Tuesday, November 4, 2008

Guam Cross Country 2008









Oct 22nd-28th I helped lead a group from our XC team to participate in the Asia Pacific Invitational. It consisted of a 5k race early friday morning and an 8k relay Sat morning. Most of the athletes ran their fastest times of the season. We got to enjoy the sand, surf, and overdosed on american fast food:(.

Saturday, November 1, 2008

Half a Year


Josiah celebrated his six month birthday at the party of his girlfriend, Zara, twice his age. It was his first party and he even got his own party hat and goodie bag!

Every night as we put Josiah to bed Jason and I pray over him for protection, that he would know the love of Jesus, and for him to sleep (it works- last night he slept 11 hours straight!) Most importantly we end the day with a prayer of thanksgiving for the gift Josiah is to us.

Here are six things we love about our son:
1. the gusto with which he splashes in the tub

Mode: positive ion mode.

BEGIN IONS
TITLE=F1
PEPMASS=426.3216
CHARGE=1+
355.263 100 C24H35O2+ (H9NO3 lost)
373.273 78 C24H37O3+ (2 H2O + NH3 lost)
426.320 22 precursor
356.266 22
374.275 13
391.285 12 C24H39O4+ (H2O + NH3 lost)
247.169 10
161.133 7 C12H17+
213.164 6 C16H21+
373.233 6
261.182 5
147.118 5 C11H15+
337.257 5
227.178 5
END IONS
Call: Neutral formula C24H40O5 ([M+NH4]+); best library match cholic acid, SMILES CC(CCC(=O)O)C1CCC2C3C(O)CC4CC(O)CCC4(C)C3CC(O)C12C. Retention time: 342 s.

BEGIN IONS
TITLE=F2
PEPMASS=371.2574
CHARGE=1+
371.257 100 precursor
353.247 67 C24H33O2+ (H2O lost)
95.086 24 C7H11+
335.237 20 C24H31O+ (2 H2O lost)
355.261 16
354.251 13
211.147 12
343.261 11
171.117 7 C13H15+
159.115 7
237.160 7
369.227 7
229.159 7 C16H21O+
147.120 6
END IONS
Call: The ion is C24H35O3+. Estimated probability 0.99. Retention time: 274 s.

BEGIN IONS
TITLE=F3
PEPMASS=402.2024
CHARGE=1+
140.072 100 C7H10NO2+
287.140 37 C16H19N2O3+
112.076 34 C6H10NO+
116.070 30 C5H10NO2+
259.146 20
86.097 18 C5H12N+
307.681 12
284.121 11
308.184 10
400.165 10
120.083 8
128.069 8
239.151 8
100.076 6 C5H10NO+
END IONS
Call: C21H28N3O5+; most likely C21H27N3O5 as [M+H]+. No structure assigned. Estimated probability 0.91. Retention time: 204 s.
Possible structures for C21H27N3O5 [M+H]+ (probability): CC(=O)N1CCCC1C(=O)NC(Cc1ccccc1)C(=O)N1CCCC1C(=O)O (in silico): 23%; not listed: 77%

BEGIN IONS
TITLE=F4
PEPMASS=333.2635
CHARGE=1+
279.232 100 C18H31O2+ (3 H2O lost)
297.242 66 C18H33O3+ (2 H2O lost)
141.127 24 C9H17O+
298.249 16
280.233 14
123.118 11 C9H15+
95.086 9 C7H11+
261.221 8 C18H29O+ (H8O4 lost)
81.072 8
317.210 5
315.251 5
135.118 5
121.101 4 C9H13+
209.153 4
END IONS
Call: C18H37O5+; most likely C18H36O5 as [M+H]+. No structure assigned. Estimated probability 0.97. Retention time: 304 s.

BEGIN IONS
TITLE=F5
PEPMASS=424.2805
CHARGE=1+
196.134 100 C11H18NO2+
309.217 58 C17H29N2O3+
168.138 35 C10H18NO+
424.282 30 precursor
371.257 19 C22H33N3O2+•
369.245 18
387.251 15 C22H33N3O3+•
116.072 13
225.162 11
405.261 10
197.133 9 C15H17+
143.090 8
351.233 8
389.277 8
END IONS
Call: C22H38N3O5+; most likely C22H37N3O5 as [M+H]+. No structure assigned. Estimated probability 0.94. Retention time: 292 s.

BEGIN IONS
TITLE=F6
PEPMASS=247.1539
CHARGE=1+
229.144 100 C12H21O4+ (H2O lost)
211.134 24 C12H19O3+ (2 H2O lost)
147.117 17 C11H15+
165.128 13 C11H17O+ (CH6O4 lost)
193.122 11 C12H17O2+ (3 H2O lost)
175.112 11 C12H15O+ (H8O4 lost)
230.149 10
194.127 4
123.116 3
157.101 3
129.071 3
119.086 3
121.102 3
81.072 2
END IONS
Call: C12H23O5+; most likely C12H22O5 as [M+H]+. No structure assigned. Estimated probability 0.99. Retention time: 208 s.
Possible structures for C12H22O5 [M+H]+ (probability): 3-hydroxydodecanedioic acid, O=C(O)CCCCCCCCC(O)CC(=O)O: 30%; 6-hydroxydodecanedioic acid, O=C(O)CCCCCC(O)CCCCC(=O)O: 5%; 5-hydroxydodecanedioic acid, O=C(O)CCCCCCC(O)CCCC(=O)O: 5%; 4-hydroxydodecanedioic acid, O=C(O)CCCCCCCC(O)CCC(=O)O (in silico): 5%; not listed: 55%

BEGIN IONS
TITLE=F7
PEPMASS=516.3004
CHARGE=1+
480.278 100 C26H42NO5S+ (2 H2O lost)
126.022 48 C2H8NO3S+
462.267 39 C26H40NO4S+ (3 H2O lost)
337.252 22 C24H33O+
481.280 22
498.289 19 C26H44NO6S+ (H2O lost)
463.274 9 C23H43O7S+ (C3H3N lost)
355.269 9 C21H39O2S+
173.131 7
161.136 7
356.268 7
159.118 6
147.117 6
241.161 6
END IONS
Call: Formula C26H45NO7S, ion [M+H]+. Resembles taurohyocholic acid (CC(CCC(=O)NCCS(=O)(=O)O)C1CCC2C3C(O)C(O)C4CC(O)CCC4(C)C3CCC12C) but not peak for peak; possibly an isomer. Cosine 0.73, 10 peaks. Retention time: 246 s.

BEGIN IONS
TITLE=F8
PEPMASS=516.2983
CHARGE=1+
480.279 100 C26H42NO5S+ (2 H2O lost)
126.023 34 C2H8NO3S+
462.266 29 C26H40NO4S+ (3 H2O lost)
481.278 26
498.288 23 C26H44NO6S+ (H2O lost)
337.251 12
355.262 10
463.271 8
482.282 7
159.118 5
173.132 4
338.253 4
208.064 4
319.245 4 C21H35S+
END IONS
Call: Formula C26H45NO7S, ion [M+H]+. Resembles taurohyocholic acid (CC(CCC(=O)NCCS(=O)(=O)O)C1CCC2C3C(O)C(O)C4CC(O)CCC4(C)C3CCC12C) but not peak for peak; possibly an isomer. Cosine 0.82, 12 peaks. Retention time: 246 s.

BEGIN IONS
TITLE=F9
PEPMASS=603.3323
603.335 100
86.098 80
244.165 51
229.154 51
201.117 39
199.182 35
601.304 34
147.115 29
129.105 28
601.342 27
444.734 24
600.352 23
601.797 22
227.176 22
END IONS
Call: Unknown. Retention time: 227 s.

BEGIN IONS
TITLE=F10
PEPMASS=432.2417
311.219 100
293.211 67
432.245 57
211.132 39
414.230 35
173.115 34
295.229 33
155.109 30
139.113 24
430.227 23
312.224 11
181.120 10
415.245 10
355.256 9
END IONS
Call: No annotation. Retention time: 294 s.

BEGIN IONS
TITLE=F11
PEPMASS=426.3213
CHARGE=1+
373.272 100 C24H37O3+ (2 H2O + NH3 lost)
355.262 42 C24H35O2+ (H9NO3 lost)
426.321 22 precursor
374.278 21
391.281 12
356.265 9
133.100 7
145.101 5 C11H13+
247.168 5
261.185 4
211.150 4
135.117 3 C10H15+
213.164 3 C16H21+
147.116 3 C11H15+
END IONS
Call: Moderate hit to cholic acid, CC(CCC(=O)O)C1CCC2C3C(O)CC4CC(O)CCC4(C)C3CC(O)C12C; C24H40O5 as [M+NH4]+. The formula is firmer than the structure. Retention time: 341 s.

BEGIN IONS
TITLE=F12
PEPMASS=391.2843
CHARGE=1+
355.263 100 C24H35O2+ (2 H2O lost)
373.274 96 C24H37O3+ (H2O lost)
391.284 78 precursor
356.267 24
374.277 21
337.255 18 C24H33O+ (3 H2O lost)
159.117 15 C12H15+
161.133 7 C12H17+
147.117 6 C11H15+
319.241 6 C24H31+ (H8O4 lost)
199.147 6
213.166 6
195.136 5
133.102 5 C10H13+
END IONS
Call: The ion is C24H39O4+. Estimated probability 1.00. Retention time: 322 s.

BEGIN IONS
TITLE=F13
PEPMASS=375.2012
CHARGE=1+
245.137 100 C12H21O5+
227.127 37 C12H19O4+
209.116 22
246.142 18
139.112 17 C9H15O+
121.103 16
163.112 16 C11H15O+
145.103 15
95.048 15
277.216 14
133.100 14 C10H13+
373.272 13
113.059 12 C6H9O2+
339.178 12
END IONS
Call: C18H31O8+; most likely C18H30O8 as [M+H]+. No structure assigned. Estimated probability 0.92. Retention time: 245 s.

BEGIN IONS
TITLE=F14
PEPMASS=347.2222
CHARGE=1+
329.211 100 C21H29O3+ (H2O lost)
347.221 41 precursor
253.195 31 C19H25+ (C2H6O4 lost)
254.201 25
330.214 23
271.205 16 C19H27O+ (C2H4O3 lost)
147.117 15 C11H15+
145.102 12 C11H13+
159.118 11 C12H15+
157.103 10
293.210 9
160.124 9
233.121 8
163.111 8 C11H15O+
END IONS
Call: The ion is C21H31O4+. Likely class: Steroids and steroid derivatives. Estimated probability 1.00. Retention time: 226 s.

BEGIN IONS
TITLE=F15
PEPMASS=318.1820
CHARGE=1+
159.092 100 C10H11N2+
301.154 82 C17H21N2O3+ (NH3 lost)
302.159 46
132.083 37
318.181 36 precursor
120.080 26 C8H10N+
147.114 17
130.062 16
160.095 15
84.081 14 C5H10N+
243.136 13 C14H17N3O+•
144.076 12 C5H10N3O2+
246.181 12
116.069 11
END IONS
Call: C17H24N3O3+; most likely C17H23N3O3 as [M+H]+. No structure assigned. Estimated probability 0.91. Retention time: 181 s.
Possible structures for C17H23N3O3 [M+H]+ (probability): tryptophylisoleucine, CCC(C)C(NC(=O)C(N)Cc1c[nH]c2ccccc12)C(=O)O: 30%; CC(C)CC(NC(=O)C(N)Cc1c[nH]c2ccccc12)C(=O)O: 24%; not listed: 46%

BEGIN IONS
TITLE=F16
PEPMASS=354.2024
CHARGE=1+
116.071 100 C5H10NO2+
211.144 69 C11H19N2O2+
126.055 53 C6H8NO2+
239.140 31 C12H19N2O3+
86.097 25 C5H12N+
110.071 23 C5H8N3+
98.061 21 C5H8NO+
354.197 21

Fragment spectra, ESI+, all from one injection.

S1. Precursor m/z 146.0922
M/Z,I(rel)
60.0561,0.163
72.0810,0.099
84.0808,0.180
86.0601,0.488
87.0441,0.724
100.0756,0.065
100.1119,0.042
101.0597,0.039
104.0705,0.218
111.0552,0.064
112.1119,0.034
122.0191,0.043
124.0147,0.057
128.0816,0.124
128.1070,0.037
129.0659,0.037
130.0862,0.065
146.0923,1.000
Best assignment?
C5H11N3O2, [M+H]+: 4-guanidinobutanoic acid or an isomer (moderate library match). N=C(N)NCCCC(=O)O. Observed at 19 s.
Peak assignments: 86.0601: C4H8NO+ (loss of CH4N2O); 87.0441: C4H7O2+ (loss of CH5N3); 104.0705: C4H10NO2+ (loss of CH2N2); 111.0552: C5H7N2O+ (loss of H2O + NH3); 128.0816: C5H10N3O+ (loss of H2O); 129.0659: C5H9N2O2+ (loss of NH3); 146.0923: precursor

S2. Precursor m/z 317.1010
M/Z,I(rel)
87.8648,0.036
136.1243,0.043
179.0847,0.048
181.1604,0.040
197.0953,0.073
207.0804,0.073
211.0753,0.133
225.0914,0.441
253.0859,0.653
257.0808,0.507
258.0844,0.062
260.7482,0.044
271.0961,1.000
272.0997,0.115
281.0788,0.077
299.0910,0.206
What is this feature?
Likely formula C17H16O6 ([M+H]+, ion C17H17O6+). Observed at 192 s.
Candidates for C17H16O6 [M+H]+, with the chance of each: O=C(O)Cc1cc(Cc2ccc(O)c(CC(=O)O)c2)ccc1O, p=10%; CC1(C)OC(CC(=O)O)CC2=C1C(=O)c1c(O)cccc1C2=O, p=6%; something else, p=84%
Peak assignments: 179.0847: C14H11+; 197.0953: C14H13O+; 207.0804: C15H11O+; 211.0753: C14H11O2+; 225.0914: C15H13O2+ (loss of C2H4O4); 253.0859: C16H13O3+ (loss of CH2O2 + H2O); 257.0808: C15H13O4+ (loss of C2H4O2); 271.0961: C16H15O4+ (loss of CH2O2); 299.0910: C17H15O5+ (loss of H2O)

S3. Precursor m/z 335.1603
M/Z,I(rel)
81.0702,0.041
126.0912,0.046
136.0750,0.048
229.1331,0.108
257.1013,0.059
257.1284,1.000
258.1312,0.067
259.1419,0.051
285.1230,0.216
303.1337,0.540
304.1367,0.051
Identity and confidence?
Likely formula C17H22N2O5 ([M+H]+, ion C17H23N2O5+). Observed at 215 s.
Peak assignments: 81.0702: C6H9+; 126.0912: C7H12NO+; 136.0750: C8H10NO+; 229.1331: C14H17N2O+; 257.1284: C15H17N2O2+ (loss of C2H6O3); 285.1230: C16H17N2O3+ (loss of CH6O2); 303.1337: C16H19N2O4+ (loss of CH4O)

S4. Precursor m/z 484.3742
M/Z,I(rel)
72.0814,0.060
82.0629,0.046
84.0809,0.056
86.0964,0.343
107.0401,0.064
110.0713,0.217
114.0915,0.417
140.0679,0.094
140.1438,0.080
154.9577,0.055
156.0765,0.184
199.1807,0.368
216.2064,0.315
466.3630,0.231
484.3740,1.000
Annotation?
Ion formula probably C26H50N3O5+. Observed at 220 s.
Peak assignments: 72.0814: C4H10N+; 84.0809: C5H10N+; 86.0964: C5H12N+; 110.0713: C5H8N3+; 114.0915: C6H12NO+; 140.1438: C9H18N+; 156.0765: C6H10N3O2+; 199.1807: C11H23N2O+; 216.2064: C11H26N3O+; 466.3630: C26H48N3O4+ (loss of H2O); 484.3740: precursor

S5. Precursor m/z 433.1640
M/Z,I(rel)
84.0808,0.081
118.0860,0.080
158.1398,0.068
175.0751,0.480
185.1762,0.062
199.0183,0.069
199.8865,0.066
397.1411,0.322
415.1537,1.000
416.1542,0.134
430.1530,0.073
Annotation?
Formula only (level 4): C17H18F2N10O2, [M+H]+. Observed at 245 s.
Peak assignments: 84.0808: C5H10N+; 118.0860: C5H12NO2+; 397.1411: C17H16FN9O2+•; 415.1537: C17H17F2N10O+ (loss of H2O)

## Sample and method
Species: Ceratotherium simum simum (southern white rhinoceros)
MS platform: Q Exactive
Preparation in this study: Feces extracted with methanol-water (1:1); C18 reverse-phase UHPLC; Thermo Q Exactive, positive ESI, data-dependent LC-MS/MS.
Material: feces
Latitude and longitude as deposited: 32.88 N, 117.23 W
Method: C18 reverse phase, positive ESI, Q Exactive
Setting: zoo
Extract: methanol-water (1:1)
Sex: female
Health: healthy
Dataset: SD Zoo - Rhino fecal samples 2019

2. his resilience, he takes a tumble and keeps on going
3. his wide, two toothed smile- it is so contagious people across the train catch it
4. the bewildered face he makes the first bite he takes of every meal
5. his chubby, sturdy legs that love to stand
6. his interest in everything going on around him, he doesn't miss a beat

Thursday, October 30, 2008

Little Pumpkin

I was determined that Josiah needed to experience a pumpkin for his first Halloween. So you can imagine my excitement when I found a gorgeous one in the wet- market (a far cry from the quintessential pumpkin patch). In my novice Cantonese I thought the vendor said $25, but then realized the pumpkin was $250hkd. You pay for novelty. I couldn't justify that purchase. Today I went to the markets with my Philipina friend Flora. She couldn't understand why I would take a picture of my son with a vegetable, but showed me where you can get these cute Japanese pumpkins. Josiah was very curious and slightly suspicious. . . enjoy!